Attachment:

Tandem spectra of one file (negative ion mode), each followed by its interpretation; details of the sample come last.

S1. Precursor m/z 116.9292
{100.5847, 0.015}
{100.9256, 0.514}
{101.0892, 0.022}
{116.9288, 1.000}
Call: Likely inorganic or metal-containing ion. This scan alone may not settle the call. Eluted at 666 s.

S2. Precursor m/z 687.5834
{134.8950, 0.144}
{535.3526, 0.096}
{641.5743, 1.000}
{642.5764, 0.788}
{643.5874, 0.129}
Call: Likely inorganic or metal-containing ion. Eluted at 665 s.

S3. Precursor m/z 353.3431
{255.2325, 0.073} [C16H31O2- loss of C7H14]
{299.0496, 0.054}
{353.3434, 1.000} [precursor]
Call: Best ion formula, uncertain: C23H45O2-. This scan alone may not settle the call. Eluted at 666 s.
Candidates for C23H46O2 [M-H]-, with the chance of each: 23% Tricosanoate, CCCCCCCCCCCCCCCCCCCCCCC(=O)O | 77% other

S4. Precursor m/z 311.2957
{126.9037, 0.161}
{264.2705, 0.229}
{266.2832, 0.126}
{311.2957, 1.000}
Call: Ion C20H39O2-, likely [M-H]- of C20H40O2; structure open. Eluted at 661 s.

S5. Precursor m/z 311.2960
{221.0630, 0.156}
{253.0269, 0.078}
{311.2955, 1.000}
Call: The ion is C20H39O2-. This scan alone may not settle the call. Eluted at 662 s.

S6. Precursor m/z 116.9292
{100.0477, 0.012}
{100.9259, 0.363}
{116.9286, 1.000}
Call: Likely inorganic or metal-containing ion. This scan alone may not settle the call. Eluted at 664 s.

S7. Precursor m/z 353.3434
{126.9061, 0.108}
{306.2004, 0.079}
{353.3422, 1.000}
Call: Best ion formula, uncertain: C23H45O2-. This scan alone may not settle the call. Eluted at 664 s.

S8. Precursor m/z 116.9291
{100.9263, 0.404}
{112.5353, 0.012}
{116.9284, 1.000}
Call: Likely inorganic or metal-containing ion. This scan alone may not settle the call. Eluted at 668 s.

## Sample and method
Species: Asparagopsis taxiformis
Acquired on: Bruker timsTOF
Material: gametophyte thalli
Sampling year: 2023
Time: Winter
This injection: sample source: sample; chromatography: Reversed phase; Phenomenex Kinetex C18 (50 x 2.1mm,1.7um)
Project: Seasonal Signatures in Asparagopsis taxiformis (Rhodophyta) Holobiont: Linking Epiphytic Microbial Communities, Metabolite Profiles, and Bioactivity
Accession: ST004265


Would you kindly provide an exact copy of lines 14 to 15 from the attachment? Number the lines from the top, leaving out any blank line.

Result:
Call: Likely inorganic or metal-containing ion. Eluted at 665 s.

S3. Precursor m/z 353.3431